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 Be the first pioneers to continue the Astronomy Discussions at our new Astronomy meeting place...The Space and Astronomy Agora Re: Energy=0? Forum List | Follow Ups | Post Message | Back to Thread Topics | In Response ToPosted by Paul Rest/">Paul Rest on October 8, 1998 01:49:46 UTC

I'm certainly not saying that there is infinite matter in the universe, but if there was the sky would most certainly not be white. Think of this way, you have a star, if it is below a certain brightness in our sky (which is about 7 mag for the most sharp eyed observer from a very dark sky location) it will not be visible to the naked eye. Not only slightly visible, but not visible. Thus you have a black space where that star is when you look there. Now it doesn't matter how many other stars of such brightness you have there, they will still all be invisible. Even if our entire sky was filled with stars, galaxies, nebulas and so forth (which is practically is if you go deep enough) most of them would be beyond our naked eyes and not visible so the sky would still look the same. This makes sense to me, but if anyone else would like to argue otherwise I'll be glad to hear it.

-Paul

: A little below this post there is another one that says : that the total mass and energy potential in the : universe is equal to 0, because of the : matter/antimatter reactions, and therefor, the amount : of matter in the universe must be infinite. You must : have lost me somewhere in there, but allow me to say : why I think you are wrong, feel free to correct me :) : Why does this mean that the amount of matter is : infinite? Couldnt it just mean that there is an equal : finite amount of matter and antimatter in the : universe? Note: I am not saying that this neccesarily : points to a God, although i happen to believe in one, : I might as well not drag religious arguments into this. : Still, isn't it possible that in the "creation" of : the universe, an equal amount of matter and : antimatter formed, not because of coincidence, but : because that had to happen? (I am just speculating : here, i am not too familiar with this, but hey, i : might as well guess)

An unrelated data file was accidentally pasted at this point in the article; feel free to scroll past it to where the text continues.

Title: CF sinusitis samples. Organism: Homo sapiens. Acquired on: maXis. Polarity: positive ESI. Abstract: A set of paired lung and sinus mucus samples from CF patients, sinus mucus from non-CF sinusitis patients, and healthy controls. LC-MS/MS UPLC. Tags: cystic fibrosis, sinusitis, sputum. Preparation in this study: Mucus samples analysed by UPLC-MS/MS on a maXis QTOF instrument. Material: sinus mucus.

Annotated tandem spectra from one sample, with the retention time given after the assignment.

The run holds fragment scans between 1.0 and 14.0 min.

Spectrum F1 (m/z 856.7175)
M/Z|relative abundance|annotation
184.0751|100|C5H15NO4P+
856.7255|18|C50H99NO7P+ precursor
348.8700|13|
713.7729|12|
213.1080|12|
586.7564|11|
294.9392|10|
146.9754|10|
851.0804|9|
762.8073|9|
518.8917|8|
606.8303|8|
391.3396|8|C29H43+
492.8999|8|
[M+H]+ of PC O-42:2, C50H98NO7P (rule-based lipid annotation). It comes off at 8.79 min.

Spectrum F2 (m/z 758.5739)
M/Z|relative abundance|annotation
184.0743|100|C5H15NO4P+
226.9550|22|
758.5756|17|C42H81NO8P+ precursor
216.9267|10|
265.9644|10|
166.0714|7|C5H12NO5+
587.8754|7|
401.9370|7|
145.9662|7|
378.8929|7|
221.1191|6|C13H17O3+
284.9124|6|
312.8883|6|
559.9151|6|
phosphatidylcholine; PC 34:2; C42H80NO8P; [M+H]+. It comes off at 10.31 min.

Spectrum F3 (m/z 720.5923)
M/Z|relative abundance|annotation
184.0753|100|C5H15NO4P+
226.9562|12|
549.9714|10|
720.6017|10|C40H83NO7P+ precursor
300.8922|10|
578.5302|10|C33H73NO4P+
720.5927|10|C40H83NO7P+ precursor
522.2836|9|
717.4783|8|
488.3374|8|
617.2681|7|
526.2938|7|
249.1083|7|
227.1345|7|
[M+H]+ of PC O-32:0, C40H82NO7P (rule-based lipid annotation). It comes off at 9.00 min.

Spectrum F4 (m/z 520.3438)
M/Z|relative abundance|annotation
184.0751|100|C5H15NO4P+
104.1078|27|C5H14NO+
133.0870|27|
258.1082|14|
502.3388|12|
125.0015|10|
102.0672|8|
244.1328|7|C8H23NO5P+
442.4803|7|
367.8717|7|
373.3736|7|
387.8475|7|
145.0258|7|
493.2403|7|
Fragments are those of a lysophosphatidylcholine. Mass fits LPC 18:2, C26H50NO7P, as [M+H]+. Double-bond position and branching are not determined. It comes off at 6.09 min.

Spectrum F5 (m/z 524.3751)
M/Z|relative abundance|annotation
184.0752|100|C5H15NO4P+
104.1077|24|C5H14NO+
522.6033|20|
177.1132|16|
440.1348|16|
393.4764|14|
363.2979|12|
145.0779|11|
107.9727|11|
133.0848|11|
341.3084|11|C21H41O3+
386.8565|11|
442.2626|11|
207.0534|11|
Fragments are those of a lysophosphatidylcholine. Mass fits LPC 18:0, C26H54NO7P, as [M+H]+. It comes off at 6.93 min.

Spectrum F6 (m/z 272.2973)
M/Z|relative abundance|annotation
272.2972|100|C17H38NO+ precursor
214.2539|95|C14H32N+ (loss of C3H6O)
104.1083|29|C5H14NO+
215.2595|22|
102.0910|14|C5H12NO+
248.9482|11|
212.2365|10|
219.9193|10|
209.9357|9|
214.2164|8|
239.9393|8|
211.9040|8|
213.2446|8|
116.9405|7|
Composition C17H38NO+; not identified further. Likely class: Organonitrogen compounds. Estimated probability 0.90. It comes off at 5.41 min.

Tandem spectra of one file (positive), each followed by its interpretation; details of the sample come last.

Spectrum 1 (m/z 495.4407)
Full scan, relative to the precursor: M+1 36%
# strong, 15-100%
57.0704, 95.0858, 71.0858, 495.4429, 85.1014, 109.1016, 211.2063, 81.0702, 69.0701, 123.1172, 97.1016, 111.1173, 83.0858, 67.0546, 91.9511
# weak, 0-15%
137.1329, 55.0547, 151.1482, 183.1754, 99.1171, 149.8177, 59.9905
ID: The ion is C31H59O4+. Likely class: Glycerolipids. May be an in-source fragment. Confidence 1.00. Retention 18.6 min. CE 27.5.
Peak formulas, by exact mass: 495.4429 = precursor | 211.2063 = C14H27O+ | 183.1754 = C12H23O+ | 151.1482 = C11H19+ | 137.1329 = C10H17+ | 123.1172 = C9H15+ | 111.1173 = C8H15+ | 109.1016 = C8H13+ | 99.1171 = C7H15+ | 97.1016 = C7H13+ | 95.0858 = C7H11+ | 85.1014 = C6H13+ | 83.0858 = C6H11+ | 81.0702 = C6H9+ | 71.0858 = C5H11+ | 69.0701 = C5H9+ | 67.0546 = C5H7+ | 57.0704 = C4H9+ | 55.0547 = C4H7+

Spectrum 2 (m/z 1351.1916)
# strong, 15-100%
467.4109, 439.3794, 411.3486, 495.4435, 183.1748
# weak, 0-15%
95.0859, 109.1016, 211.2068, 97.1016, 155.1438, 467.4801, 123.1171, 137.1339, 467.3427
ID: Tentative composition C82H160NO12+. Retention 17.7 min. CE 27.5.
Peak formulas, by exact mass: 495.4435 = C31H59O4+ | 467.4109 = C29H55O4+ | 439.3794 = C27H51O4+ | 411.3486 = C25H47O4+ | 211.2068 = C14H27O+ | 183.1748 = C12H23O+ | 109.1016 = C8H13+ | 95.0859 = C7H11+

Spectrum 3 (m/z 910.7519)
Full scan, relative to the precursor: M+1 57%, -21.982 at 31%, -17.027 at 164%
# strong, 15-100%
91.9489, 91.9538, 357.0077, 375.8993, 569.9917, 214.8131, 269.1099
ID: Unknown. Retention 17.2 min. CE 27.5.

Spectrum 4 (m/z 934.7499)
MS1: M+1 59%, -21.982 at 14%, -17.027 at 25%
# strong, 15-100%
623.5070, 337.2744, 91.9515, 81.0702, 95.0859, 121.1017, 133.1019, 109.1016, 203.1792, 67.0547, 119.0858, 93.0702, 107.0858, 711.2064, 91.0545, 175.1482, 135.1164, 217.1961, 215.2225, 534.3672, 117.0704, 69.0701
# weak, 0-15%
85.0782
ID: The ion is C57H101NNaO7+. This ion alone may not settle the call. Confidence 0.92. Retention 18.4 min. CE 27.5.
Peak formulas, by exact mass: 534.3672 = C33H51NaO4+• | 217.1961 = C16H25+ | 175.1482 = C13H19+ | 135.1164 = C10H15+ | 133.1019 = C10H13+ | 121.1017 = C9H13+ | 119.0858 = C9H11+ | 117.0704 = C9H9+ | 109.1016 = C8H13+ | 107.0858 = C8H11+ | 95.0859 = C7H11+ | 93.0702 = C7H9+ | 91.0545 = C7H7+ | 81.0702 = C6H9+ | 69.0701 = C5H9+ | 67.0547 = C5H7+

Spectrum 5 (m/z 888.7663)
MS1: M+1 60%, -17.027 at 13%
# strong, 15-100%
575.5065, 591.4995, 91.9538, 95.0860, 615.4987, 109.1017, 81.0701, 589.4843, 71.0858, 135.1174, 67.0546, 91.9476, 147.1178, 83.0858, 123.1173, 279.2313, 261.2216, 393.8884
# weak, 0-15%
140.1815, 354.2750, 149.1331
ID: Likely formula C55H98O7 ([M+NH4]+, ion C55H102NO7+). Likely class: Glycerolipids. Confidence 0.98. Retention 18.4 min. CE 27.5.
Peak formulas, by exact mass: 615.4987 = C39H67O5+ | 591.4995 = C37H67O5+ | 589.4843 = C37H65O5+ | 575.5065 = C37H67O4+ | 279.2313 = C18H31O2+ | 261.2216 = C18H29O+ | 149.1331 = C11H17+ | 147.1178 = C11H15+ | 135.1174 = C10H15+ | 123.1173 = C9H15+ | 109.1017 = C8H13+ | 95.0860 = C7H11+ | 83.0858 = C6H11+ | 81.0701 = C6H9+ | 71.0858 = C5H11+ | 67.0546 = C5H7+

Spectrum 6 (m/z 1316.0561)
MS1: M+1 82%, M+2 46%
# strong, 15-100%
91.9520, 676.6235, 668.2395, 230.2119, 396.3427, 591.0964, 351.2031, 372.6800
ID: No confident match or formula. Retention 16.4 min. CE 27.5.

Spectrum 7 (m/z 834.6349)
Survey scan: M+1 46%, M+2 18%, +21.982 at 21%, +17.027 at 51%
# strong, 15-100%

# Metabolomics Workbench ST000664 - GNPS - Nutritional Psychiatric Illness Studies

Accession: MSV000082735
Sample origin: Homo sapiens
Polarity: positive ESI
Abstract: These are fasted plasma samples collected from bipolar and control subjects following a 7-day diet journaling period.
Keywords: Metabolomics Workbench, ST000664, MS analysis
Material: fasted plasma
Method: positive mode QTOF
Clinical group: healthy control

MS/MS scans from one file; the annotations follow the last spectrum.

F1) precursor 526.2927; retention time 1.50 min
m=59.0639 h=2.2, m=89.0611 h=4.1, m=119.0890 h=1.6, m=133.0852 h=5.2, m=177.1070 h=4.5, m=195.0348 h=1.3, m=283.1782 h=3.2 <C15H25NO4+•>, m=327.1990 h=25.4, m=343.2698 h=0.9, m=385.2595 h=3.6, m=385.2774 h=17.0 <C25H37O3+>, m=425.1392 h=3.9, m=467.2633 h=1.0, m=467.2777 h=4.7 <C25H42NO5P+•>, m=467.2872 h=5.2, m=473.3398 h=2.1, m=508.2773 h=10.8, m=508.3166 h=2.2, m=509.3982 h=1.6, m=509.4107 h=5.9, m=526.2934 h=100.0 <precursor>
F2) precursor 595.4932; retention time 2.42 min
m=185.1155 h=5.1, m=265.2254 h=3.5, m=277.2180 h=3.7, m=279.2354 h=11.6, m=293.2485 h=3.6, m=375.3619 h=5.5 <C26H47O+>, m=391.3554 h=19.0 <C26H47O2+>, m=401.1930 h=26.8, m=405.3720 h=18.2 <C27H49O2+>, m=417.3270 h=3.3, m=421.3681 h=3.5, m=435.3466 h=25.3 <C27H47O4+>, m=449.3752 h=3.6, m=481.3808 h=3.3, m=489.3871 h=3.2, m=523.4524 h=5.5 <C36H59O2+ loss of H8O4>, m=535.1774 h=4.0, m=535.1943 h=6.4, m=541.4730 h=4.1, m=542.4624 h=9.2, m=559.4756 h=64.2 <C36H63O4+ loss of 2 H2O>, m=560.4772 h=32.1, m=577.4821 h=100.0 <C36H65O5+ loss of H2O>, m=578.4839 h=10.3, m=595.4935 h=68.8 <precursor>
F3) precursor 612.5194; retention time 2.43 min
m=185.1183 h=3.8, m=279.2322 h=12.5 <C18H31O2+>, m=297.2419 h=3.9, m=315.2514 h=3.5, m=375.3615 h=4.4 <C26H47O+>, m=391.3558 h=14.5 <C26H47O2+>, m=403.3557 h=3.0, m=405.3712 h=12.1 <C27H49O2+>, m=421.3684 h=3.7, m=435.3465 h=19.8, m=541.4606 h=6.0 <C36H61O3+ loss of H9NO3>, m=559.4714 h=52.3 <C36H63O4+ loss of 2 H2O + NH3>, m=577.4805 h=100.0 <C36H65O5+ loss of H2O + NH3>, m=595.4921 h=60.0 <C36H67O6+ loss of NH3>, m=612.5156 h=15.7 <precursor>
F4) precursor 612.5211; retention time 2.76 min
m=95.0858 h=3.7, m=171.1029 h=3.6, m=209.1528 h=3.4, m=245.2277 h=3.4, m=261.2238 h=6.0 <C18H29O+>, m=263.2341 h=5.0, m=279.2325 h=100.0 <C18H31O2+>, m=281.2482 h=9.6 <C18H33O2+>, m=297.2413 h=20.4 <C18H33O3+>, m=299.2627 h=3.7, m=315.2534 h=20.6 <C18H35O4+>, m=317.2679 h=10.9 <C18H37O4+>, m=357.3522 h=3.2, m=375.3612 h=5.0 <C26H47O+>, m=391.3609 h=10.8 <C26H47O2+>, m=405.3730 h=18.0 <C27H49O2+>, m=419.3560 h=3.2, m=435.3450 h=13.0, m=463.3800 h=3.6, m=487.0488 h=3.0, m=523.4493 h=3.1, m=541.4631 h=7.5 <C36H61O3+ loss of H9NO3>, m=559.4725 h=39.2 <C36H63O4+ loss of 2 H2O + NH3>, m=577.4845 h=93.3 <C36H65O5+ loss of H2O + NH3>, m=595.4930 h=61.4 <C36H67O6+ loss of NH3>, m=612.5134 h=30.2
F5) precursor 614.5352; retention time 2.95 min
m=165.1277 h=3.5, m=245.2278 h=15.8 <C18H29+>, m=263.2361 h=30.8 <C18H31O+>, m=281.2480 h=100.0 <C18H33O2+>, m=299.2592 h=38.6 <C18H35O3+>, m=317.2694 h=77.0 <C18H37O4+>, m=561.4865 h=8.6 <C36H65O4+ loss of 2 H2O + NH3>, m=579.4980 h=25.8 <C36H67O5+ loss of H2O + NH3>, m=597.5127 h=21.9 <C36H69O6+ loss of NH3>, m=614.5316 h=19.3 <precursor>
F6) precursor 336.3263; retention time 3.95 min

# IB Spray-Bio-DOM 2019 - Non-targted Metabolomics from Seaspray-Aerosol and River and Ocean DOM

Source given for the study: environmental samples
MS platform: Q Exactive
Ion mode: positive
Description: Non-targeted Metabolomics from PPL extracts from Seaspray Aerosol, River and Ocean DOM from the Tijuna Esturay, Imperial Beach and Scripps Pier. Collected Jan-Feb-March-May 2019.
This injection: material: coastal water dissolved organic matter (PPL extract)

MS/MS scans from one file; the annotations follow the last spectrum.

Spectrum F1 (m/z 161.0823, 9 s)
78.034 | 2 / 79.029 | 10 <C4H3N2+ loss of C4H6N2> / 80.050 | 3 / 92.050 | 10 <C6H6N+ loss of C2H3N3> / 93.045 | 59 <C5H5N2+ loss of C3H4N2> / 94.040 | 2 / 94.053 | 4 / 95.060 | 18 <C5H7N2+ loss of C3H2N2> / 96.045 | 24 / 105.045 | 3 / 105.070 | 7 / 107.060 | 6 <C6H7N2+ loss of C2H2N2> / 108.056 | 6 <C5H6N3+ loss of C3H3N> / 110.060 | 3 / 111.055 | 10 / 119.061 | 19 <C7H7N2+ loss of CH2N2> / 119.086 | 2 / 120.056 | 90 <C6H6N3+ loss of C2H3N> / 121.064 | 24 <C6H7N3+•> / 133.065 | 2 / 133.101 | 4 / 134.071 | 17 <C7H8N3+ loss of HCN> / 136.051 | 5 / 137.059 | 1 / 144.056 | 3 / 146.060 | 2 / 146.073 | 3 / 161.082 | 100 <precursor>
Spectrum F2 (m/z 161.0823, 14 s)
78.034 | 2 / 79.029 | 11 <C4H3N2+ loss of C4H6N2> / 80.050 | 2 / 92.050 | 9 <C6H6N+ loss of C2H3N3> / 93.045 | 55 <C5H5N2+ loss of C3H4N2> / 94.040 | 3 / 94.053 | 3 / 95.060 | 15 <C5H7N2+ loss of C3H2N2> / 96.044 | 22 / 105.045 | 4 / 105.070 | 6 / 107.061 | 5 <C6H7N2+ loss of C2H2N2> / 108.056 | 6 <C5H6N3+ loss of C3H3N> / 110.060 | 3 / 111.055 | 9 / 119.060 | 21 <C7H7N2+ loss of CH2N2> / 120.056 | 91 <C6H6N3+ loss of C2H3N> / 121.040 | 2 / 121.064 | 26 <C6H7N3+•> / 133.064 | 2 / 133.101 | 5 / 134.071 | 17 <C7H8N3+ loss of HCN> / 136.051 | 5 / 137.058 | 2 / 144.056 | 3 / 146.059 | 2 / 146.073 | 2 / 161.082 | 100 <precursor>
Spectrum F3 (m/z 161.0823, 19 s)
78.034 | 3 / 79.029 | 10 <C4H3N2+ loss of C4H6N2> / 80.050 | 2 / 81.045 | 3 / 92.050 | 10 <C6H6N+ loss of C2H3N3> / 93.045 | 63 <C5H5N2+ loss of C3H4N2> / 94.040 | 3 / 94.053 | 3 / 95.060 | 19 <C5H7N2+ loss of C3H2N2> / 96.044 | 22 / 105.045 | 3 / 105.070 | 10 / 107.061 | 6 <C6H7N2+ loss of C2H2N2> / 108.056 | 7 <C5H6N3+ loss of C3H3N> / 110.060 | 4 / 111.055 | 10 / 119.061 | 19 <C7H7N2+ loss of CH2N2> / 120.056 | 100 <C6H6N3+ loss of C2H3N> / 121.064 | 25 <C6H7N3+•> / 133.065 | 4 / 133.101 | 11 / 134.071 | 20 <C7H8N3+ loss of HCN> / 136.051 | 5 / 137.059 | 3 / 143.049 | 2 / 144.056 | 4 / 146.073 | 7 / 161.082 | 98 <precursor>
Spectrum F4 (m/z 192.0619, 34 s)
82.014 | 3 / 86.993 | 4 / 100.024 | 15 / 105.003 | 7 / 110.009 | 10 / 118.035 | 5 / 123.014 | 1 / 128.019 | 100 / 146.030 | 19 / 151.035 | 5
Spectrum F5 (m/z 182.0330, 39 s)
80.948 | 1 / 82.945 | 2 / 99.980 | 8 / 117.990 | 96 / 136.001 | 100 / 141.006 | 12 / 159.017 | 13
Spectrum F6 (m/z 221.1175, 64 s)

: In addition to this, if an infinite amount of substance : DID exist, our night sky would be as bright as day. : Allow e to explain: if an infinite amount of matter : existed, then for each star out there, each light : emitting thing,would shine down acertain amount of : light, even if it were infinitely small. SO if an : infinite amoount of stars shined down upon us with : a cumulative infinite amount of light, we would have : a pure white night sky, no?